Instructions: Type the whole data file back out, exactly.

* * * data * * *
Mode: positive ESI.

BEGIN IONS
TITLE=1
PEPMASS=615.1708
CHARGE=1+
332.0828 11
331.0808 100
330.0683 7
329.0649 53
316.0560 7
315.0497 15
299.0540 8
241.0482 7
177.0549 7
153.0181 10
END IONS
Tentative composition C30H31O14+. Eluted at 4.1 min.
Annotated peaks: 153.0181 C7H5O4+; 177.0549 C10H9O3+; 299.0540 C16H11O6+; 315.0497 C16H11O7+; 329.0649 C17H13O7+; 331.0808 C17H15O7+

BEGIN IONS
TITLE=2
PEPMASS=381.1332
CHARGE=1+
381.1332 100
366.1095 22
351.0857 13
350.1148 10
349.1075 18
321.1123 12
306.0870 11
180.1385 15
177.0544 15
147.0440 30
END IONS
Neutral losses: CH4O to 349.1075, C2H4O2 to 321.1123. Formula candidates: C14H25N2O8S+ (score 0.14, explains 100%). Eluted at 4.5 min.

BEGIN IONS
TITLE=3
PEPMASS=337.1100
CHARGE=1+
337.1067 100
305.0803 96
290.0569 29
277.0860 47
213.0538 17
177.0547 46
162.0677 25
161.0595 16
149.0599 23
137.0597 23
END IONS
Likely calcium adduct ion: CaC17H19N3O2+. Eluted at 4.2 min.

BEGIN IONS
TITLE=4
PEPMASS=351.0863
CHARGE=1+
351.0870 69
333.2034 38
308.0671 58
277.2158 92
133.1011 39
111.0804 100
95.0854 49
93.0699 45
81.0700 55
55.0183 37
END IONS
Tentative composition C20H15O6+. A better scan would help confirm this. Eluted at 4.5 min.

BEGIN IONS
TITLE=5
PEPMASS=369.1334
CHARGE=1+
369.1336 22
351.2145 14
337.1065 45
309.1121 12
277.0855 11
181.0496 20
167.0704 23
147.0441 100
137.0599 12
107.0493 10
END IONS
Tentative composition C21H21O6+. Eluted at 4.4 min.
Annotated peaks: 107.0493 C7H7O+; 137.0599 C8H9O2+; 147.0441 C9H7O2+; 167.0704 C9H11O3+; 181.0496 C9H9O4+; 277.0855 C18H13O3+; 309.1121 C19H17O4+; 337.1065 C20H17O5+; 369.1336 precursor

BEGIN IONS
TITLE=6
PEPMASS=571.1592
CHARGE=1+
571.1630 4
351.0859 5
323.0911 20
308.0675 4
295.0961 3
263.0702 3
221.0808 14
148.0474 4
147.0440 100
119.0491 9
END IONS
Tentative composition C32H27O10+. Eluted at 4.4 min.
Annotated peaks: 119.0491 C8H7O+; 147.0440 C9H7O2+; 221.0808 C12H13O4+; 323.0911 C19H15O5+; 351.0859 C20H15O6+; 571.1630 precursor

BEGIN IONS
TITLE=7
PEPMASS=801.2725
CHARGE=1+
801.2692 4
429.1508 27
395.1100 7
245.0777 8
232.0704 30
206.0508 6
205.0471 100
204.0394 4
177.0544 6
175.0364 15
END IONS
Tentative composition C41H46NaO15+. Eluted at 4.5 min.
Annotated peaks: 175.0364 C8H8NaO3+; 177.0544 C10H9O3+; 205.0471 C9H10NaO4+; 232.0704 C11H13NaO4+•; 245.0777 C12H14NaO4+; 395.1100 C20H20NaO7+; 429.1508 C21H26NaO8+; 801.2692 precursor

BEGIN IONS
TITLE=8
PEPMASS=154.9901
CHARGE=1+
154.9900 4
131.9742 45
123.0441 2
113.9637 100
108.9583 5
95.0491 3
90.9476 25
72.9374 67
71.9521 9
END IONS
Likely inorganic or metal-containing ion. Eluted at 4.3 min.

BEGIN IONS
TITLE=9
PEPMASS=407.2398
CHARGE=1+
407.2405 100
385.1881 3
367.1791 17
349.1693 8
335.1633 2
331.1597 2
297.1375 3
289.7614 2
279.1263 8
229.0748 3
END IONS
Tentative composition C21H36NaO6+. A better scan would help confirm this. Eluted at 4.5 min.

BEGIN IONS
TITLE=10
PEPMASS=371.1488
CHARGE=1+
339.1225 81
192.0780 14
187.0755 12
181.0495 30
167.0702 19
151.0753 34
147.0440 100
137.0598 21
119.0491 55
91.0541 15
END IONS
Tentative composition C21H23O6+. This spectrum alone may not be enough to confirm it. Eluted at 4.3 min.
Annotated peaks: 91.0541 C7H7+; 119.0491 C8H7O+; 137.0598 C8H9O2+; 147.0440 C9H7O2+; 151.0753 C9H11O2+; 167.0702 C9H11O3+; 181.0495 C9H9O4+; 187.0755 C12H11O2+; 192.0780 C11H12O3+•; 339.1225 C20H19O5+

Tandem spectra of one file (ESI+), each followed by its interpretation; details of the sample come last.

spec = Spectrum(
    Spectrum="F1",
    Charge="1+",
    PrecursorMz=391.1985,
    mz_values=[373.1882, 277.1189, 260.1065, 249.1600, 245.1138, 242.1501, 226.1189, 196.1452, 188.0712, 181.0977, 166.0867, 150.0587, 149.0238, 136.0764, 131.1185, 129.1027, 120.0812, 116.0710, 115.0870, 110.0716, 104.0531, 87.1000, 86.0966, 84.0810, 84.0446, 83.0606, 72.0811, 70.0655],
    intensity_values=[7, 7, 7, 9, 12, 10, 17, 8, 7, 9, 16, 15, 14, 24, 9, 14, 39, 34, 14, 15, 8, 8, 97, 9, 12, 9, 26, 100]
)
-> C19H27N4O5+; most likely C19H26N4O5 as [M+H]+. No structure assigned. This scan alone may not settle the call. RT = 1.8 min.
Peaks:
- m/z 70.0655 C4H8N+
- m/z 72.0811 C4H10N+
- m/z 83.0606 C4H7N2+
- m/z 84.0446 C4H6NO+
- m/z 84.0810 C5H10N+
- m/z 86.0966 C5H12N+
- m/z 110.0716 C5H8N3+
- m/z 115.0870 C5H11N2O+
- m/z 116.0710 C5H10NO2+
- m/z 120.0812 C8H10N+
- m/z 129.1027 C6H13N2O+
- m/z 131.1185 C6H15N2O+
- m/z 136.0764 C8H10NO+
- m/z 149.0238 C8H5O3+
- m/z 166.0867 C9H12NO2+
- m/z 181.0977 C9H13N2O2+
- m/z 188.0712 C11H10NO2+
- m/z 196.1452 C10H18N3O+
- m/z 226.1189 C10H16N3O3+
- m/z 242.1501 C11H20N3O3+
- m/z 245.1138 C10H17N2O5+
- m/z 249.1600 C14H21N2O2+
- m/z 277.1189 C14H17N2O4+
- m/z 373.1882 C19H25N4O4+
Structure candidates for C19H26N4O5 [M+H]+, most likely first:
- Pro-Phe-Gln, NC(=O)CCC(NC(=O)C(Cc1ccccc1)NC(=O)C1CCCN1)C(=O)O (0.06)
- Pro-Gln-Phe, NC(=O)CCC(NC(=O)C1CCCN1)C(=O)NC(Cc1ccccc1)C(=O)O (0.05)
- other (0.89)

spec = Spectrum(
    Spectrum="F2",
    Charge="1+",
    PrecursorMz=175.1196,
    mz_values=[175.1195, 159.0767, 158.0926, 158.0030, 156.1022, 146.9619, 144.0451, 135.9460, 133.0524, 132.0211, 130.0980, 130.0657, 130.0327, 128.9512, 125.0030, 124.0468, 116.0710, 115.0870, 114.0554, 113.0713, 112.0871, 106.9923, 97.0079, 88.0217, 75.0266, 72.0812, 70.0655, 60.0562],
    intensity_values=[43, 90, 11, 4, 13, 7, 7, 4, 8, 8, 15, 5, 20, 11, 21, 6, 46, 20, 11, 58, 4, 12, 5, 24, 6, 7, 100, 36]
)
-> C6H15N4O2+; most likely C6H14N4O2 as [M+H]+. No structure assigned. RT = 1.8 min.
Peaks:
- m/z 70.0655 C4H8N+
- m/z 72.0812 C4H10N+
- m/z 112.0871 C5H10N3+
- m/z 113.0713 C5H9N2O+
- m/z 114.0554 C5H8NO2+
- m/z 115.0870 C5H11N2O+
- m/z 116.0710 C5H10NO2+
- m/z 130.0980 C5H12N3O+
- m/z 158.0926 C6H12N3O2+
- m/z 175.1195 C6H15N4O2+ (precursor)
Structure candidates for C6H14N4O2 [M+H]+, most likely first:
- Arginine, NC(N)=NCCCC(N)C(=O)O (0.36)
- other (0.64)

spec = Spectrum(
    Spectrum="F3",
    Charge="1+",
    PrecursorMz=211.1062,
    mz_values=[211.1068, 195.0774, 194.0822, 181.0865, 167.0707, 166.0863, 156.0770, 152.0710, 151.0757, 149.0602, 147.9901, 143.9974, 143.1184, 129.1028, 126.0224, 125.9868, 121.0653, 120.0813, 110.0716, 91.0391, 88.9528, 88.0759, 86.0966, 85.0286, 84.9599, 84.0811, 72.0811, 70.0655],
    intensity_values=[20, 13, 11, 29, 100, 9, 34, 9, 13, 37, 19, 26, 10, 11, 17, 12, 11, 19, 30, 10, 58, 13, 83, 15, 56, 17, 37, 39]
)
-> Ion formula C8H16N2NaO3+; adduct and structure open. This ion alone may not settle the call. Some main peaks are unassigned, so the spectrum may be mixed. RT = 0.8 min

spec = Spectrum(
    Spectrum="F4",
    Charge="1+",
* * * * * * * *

Mode: positive ESI.

BEGIN IONS
TITLE=1
PEPMASS=615.1708
CHARGE=1+
332.0828 11
331.0808 100
330.0683 7
329.0649 53
316.0560 7
315.0497 15
299.0540 8
241.0482 7
177.0549 7
153.0181 10
END IONS
Tentative composition C30H31O14+. Eluted at 4.1 min.
Annotated peaks: 153.0181 C7H5O4+; 177.0549 C10H9O3+; 299.0540 C16H11O6+; 315.0497 C16H11O7+; 329.0649 C17H13O7+; 331.0808 C17H15O7+

BEGIN IONS
TITLE=2
PEPMASS=381.1332
CHARGE=1+
381.1332 100
366.1095 22
351.0857 13
350.1148 10
349.1075 18
321.1123 12
306.0870 11
180.1385 15
177.0544 15
147.0440 30
END IONS
Neutral losses: CH4O to 349.1075, C2H4O2 to 321.1123. Formula candidates: C14H25N2O8S+ (score 0.14, explains 100%). Eluted at 4.5 min.

BEGIN IONS
TITLE=3
PEPMASS=337.1100
CHARGE=1+
337.1067 100
305.0803 96
290.0569 29
277.0860 47
213.0538 17
177.0547 46
162.0677 25
161.0595 16
149.0599 23
137.0597 23
END IONS
Likely calcium adduct ion: CaC17H19N3O2+. Eluted at 4.2 min.

BEGIN IONS
TITLE=4
PEPMASS=351.0863
CHARGE=1+
351.0870 69
333.2034 38
308.0671 58
277.2158 92
133.1011 39
111.0804 100
95.0854 49
93.0699 45
81.0700 55
55.0183 37
END IONS
Tentative composition C20H15O6+. A better scan would help confirm this. Eluted at 4.5 min.

BEGIN IONS
TITLE=5
PEPMASS=369.1334
CHARGE=1+
369.1336 22
351.2145 14
337.1065 45
309.1121 12
277.0855 11
181.0496 20
167.0704 23
147.0441 100
137.0599 12
107.0493 10
END IONS
Tentative composition C21H21O6+. Eluted at 4.4 min.
Annotated peaks: 107.0493 C7H7O+; 137.0599 C8H9O2+; 147.0441 C9H7O2+; 167.0704 C9H11O3+; 181.0496 C9H9O4+; 277.0855 C18H13O3+; 309.1121 C19H17O4+; 337.1065 C20H17O5+; 369.1336 precursor

BEGIN IONS
TITLE=6
PEPMASS=571.1592
CHARGE=1+
571.1630 4
351.0859 5
323.0911 20
308.0675 4
295.0961 3
263.0702 3
221.0808 14
148.0474 4
147.0440 100
119.0491 9
END IONS
Tentative composition C32H27O10+. Eluted at 4.4 min.
Annotated peaks: 119.0491 C8H7O+; 147.0440 C9H7O2+; 221.0808 C12H13O4+; 323.0911 C19H15O5+; 351.0859 C20H15O6+; 571.1630 precursor

BEGIN IONS
TITLE=7
PEPMASS=801.2725
CHARGE=1+
801.2692 4
429.1508 27
395.1100 7
245.0777 8
232.0704 30
206.0508 6
205.0471 100
204.0394 4
177.0544 6
175.0364 15
END IONS
Tentative composition C41H46NaO15+. Eluted at 4.5 min.
Annotated peaks: 175.0364 C8H8NaO3+; 177.0544 C10H9O3+; 205.0471 C9H10NaO4+; 232.0704 C11H13NaO4+•; 245.0777 C12H14NaO4+; 395.1100 C20H20NaO7+; 429.1508 C21H26NaO8+; 801.2692 precursor

BEGIN IONS
TITLE=8
PEPMASS=154.9901
CHARGE=1+
154.9900 4
131.9742 45
123.0441 2
113.9637 100
108.9583 5
95.0491 3
90.9476 25
72.9374 67
71.9521 9
END IONS
Likely inorganic or metal-containing ion. Eluted at 4.3 min.

BEGIN IONS
TITLE=9
PEPMASS=407.2398
CHARGE=1+
407.2405 100
385.1881 3
367.1791 17
349.1693 8
335.1633 2
331.1597 2
297.1375 3
289.7614 2
279.1263 8
229.0748 3
END IONS
Tentative composition C21H36NaO6+. A better scan would help confirm this. Eluted at 4.5 min.

BEGIN IONS
TITLE=10
PEPMASS=371.1488
CHARGE=1+
339.1225 81
192.0780 14
187.0755 12
181.0495 30
167.0702 19
151.0753 34
147.0440 100
137.0598 21
119.0491 55
91.0541 15
END IONS
Tentative composition C21H23O6+. This spectrum alone may not be enough to confirm it. Eluted at 4.3 min.
Annotated peaks: 91.0541 C7H7+; 119.0491 C8H7O+; 137.0598 C8H9O2+; 147.0440 C9H7O2+; 151.0753 C9H11O2+; 167.0702 C9H11O3+; 181.0495 C9H9O4+; 187.0755 C12H11O2+; 192.0780 C11H12O3+•; 339.1225 C20H19O5+

Tandem spectra of one file (ESI+), each followed by its interpretation; details of the sample come last.

spec = Spectrum(
    Spectrum="F1",
    Charge="1+",
    PrecursorMz=391.1985,
    mz_values=[373.1882, 277.1189, 260.1065, 249.1600, 245.1138, 242.1501, 226.1189, 196.1452, 188.0712, 181.0977, 166.0867, 150.0587, 149.0238, 136.0764, 131.1185, 129.1027, 120.0812, 116.0710, 115.0870, 110.0716, 104.0531, 87.1000, 86.0966, 84.0810, 84.0446, 83.0606, 72.0811, 70.0655],
    intensity_values=[7, 7, 7, 9, 12, 10, 17, 8, 7, 9, 16, 15, 14, 24, 9, 14, 39, 34, 14, 15, 8, 8, 97, 9, 12, 9, 26, 100]
)
-> C19H27N4O5+; most likely C19H26N4O5 as [M+H]+. No structure assigned. This scan alone may not settle the call. RT = 1.8 min.
Peaks:
- m/z 70.0655 C4H8N+
- m/z 72.0811 C4H10N+
- m/z 83.0606 C4H7N2+
- m/z 84.0446 C4H6NO+
- m/z 84.0810 C5H10N+
- m/z 86.0966 C5H12N+
- m/z 110.0716 C5H8N3+
- m/z 115.0870 C5H11N2O+
- m/z 116.0710 C5H10NO2+
- m/z 120.0812 C8H10N+
- m/z 129.1027 C6H13N2O+
- m/z 131.1185 C6H15N2O+
- m/z 136.0764 C8H10NO+
- m/z 149.0238 C8H5O3+
- m/z 166.0867 C9H12NO2+
- m/z 181.0977 C9H13N2O2+
- m/z 188.0712 C11H10NO2+
- m/z 196.1452 C10H18N3O+
- m/z 226.1189 C10H16N3O3+
- m/z 242.1501 C11H20N3O3+
- m/z 245.1138 C10H17N2O5+
- m/z 249.1600 C14H21N2O2+
- m/z 277.1189 C14H17N2O4+
- m/z 373.1882 C19H25N4O4+
Structure candidates for C19H26N4O5 [M+H]+, most likely first:
- Pro-Phe-Gln, NC(=O)CCC(NC(=O)C(Cc1ccccc1)NC(=O)C1CCCN1)C(=O)O (0.06)
- Pro-Gln-Phe, NC(=O)CCC(NC(=O)C1CCCN1)C(=O)NC(Cc1ccccc1)C(=O)O (0.05)
- other (0.89)

spec = Spectrum(
    Spectrum="F2",
    Charge="1+",
    PrecursorMz=175.1196,
    mz_values=[175.1195, 159.0767, 158.0926, 158.0030, 156.1022, 146.9619, 144.0451, 135.9460, 133.0524, 132.0211, 130.0980, 130.0657, 130.0327, 128.9512, 125.0030, 124.0468, 116.0710, 115.0870, 114.0554, 113.0713, 112.0871, 106.9923, 97.0079, 88.0217, 75.0266, 72.0812, 70.0655, 60.0562],
    intensity_values=[43, 90, 11, 4, 13, 7, 7, 4, 8, 8, 15, 5, 20, 11, 21, 6, 46, 20, 11, 58, 4, 12, 5, 24, 6, 7, 100, 36]
)
-> C6H15N4O2+; most likely C6H14N4O2 as [M+H]+. No structure assigned. RT = 1.8 min.
Peaks:
- m/z 70.0655 C4H8N+
- m/z 72.0812 C4H10N+
- m/z 112.0871 C5H10N3+
- m/z 113.0713 C5H9N2O+
- m/z 114.0554 C5H8NO2+
- m/z 115.0870 C5H11N2O+
- m/z 116.0710 C5H10NO2+
- m/z 130.0980 C5H12N3O+
- m/z 158.0926 C6H12N3O2+
- m/z 175.1195 C6H15N4O2+ (precursor)
Structure candidates for C6H14N4O2 [M+H]+, most likely first:
- Arginine, NC(N)=NCCCC(N)C(=O)O (0.36)
- other (0.64)

spec = Spectrum(
    Spectrum="F3",
    Charge="1+",
    PrecursorMz=211.1062,
    mz_values=[211.1068, 195.0774, 194.0822, 181.0865, 167.0707, 166.0863, 156.0770, 152.0710, 151.0757, 149.0602, 147.9901, 143.9974, 143.1184, 129.1028, 126.0224, 125.9868, 121.0653, 120.0813, 110.0716, 91.0391, 88.9528, 88.0759, 86.0966, 85.0286, 84.9599, 84.0811, 72.0811, 70.0655],
    intensity_values=[20, 13, 11, 29, 100, 9, 34, 9, 13, 37, 19, 26, 10, 11, 17, 12, 11, 19, 30, 10, 58, 13, 83, 15, 56, 17, 37, 39]
)
-> Ion formula C8H16N2NaO3+; adduct and structure open. This ion alone may not settle the call. Some main peaks are unassigned, so the spectrum may be mixed. RT = 0.8 min

spec = Spectrum(
    Spectrum="F4",
    Charge="1+",